Issue 050 Release!!! Meet Cover Artist Theodora Capat

Today is a special day, dear readers. It’s our pleasure to bring you our 50th issue! We just keep hitting milestones here at LSQ! Issue 050 is packed with 18 stories by 18 amazing authors, so please dig in and enjoy! As always, we have print and digital options for keeps along with our online version.
“Noblewoman” by Theodora Capat

Our cover this time is by the incredible Theodora Capat and was done in charcoal. It’s our first cover that was not drawn digitally! Read on to find out more about this spectacular traditional artist.

LSQ: Please tell us about the cover image. Does it have a name? Is there a story behind this image? What was your thought process while creating this image?
Theodora: The artwork is called “Noblewoman.” The profile is based on a sculpture I really like back in my atelier training. I just wanted to create something beautiful using charcoal and chalk on toned paper. My inspiration was Lucien-Victor Guirand de Scévola. The graphical elements came to me subconsciously. I never noticed that the white shape in the middle of the image, the bird’s feather, defines the neck of the character. I guess it’s one of those works that comes out of the artist once a bloom, hehe.
LSQ: Horses, birds, and flowers seem to be a recurring focus in your art. What about these subjects draws you to them? 

Theodora: Horses and birds, when free, have this power and grace that I can’t get enough of. The powerful gallop, the hooves, and the intense breathing of horses just work so well with the type of work I do. Birds are also in that category. The power of flight and freedom, the whole sky is theirs to do what they please with it. They are so oblivious to what they can do. In “Noblewoman” the bird was created in a more fantasy Godlike figure. I wanted that power in this image.

LSQ: Take us briefly through your artistic process. How do you create such captivating images?

Theodora: “Noblewoman,” as I said, is inspired by a sculpture I really liked back in school. The combination of that sculpture with the work of Lucien-Victor Guirand de Scévola and all the medieval paintings, movies, and history, I felt like I had to also create something beautiful and noble. During that time I was very into that type of subject.

LSQ: Why do you prefer traditional art over digital art? Is there something one has that the other doesn’t, and vice versa?

Theodora: In the end, the idea is what matters. The end result, no matter the medium you use, if it speaks well to your viewer and you are happy with it is all that matters. I choose traditional media because it is much more natural for me to work with than digital. I did a lot of digital work back at the beginning of my career. The problem I had with it is the digital side of it. It was not physical. Even if I did prints, for me the feel of raw material is what grabbed me back to traditional media. Charcoal has that side that I love; the dirty fingers and the stubbornness of the materials shows through the artwork. It is also a nostalgic experience when working with raw materials. I do not like sitting in front of a screen, but I prefer being in front of a canvas. I move with it, I dance with it. Back and forward to seeing the whole of my creation. Changes are very hard to make and take a longer time to bring things together. Digital is faster while traditional media can take days, weeks, sometimes even months, or years. It is a choice I made in this digital world we live in. Which one is harder? To be honest, you can’t compare it like that. It is a skill and a visual abstract language that makes your work shine.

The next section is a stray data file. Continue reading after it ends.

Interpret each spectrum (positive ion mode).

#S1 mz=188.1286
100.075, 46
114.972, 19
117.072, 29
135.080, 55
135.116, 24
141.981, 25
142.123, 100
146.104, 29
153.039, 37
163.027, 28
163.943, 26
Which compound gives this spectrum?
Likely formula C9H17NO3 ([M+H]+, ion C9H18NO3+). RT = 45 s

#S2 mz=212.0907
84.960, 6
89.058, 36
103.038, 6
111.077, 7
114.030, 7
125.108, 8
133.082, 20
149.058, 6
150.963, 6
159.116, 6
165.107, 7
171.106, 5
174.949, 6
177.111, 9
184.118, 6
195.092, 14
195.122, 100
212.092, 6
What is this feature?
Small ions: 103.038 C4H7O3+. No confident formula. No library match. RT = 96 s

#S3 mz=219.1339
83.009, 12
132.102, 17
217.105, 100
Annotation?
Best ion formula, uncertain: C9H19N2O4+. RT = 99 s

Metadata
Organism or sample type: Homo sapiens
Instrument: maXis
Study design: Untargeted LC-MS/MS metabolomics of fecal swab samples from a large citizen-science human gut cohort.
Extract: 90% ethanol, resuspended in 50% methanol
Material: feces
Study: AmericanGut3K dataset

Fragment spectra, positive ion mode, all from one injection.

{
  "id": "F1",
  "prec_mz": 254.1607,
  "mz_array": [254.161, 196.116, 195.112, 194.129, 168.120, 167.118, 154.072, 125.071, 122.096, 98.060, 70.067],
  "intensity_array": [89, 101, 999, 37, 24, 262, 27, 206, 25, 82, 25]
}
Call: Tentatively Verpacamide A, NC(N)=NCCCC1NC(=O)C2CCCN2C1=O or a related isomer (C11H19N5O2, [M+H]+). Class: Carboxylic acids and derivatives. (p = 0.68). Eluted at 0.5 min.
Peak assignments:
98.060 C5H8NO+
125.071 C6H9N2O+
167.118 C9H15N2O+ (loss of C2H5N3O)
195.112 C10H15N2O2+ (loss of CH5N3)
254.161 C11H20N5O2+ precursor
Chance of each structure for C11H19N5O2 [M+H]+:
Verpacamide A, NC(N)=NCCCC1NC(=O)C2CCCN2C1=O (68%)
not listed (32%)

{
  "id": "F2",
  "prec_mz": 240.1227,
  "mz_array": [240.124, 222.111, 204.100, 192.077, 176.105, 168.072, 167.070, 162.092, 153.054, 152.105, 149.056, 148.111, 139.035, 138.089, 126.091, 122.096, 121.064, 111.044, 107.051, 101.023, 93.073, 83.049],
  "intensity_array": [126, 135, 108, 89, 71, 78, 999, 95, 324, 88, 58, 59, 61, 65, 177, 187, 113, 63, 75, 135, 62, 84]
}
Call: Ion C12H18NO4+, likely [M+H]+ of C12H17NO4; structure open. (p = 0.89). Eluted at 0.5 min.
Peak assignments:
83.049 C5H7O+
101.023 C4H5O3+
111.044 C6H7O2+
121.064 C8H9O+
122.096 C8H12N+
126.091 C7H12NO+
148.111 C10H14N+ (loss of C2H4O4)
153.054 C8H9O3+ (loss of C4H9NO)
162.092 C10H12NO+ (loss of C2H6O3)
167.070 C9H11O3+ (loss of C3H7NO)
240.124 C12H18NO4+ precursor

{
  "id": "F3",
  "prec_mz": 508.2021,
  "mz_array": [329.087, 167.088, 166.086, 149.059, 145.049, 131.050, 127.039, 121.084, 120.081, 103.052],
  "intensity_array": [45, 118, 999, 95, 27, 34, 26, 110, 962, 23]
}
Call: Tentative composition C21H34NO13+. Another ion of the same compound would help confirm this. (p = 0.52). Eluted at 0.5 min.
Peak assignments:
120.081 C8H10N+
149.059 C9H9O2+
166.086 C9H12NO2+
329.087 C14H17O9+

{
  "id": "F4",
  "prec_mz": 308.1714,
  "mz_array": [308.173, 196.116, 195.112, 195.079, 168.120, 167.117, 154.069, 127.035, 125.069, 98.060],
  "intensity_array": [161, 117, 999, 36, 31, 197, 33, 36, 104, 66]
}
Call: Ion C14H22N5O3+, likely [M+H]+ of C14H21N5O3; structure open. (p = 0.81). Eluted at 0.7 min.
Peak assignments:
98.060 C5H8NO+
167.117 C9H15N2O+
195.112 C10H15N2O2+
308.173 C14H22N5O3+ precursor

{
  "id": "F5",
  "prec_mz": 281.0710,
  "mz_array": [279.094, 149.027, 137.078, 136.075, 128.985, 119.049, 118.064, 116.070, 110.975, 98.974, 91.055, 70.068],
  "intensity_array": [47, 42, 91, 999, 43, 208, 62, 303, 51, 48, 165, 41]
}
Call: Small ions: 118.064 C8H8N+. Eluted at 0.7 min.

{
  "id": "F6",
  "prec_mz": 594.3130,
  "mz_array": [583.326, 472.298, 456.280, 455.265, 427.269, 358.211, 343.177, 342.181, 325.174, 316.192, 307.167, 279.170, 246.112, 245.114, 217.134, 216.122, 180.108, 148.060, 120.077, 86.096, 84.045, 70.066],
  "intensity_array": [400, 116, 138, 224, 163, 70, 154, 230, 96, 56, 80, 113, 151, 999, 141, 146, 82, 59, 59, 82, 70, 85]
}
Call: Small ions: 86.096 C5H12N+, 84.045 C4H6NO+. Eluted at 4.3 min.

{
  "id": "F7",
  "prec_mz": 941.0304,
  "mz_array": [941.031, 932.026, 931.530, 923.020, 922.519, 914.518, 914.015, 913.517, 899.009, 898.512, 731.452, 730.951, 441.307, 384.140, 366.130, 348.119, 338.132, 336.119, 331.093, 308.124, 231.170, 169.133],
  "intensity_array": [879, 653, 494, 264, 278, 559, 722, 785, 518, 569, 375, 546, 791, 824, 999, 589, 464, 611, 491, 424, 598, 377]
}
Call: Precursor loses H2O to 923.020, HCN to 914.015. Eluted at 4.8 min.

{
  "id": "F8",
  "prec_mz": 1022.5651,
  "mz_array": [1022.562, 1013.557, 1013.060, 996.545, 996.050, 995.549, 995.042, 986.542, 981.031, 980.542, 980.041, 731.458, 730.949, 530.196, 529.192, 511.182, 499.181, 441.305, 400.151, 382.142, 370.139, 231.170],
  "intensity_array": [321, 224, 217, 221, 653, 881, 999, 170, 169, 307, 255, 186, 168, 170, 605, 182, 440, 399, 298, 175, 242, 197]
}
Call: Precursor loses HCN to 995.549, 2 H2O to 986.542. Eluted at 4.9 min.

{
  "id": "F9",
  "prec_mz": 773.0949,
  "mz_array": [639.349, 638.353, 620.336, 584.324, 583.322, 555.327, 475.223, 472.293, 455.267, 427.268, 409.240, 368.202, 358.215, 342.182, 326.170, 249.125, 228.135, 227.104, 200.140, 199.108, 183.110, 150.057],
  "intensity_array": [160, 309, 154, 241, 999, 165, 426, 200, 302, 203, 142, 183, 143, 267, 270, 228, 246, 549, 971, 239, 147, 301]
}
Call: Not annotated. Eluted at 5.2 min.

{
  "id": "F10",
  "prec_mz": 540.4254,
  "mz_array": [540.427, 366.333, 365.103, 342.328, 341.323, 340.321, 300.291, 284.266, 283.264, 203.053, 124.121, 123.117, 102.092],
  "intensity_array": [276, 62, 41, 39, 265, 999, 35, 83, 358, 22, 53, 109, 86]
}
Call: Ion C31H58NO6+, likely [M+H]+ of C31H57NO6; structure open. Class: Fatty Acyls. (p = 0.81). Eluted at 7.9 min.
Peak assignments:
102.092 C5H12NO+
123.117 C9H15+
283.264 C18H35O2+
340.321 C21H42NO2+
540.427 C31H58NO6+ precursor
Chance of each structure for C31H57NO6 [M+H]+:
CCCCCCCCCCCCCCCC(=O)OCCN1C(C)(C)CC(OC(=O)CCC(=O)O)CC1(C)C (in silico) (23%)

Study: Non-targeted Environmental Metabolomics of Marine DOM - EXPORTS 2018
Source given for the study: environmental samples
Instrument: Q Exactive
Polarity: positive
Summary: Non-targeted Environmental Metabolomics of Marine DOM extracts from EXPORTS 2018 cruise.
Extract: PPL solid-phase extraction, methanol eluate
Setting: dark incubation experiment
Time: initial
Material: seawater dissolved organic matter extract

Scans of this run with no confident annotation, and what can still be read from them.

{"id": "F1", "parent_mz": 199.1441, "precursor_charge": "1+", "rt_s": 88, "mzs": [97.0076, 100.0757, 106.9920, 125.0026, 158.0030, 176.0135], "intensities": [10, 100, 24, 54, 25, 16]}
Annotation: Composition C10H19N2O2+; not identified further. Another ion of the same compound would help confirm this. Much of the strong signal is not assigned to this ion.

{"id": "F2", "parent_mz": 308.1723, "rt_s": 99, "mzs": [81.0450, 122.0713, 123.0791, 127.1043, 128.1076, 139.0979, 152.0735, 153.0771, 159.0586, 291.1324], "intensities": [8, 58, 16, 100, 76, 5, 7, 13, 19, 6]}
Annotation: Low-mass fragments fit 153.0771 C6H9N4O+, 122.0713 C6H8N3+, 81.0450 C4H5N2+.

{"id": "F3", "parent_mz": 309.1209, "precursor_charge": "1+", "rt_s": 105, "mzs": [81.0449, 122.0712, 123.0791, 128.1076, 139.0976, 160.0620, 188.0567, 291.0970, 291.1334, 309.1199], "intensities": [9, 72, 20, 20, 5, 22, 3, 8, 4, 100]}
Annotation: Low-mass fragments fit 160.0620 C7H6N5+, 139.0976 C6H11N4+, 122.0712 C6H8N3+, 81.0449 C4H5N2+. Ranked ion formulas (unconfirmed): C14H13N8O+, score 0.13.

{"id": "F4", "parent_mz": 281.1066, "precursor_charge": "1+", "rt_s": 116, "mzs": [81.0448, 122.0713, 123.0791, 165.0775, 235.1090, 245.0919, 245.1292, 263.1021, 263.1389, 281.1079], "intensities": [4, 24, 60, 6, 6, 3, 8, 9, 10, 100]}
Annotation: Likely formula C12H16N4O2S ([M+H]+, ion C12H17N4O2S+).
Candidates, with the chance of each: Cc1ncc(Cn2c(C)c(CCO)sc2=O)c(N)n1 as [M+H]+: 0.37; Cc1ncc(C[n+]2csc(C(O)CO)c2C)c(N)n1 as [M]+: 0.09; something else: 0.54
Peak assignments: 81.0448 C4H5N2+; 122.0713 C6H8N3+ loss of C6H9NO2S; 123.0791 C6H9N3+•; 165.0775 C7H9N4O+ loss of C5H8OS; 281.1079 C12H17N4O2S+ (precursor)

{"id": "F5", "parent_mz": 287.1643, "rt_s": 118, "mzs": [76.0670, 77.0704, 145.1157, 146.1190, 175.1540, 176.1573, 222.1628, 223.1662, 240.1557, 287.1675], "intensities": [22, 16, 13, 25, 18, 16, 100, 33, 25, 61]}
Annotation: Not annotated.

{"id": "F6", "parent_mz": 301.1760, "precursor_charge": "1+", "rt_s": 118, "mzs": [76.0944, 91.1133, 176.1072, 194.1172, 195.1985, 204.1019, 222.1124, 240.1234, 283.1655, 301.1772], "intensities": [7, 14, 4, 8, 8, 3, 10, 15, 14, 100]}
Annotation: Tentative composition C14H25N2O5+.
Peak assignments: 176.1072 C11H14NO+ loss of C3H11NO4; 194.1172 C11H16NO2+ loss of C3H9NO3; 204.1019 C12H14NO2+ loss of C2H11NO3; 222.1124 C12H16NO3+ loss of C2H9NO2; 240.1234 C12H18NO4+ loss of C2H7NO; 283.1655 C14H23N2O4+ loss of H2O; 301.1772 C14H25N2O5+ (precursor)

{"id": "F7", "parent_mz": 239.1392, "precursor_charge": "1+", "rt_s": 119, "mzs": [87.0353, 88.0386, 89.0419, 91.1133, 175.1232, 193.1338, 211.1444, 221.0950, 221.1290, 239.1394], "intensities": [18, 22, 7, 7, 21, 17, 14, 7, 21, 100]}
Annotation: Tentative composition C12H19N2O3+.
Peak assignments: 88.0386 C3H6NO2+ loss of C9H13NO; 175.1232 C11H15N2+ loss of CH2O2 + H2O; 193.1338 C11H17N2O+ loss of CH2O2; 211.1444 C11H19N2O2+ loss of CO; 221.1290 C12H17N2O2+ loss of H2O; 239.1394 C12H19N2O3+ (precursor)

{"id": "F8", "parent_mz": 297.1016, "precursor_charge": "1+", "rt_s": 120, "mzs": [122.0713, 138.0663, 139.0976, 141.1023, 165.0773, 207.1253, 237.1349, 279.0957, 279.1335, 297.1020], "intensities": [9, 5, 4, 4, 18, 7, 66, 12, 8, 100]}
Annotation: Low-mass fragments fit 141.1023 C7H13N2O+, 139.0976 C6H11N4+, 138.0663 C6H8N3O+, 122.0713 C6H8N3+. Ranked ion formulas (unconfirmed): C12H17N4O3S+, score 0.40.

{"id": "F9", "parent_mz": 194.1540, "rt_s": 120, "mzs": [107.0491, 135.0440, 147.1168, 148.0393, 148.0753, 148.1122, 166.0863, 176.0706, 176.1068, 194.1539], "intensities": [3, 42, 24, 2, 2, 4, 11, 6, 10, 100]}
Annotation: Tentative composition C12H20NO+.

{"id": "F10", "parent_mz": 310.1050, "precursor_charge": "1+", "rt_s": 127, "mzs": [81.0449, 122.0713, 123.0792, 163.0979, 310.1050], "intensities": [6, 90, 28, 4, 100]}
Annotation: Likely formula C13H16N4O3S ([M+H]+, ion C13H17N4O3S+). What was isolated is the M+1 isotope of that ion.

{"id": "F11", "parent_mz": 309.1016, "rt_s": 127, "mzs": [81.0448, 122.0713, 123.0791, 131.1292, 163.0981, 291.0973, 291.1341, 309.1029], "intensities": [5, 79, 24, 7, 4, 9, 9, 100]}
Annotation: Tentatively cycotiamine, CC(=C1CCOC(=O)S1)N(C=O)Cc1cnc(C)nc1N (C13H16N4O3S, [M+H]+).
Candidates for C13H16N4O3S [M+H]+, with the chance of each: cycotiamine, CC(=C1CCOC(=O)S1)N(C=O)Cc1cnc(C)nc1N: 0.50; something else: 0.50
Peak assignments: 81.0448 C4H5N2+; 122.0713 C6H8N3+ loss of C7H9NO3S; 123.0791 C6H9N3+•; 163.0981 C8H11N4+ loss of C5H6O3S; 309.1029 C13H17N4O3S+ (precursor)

LSQ: Do you have a personal favorite of the projects you’ve worked on? Or one that was memorable due to its challenges? If so, can you tell us a bit about it? 


Theodora: One of my favorite projects was “Memento Mori.” That artwork took half a year to complete. It wasn’t a constant workflow since I had to move into a new studio. It stood around until I picked it up again. The painting started on a Livestream, then it kept changing. It is fun yet stressful to work on something with no true idea of what you are after. The changes done in oil media can take a lot of time, and the layers react in a way that makes it hard to paint without knowing how thick or thin to go depending on how dry the underlayer is. Memento Mori is when I was introduced to glazing and stand oil. “Noblewoman” also had a fun approach to its creation. I used soft charcoal from Grumbacher, soft willow charcoal, and I used a bristol brush in combination with a synthetic brush to either be gentle, where the bristle worked well, or be harsher where the synthetic one worked well.

I am looking forward to doing my own stuff again! Currently, I am busy with commission work. They are very good at getting you out of your comfort zone. That is how I managed to develop so much, instead of doing only what I want.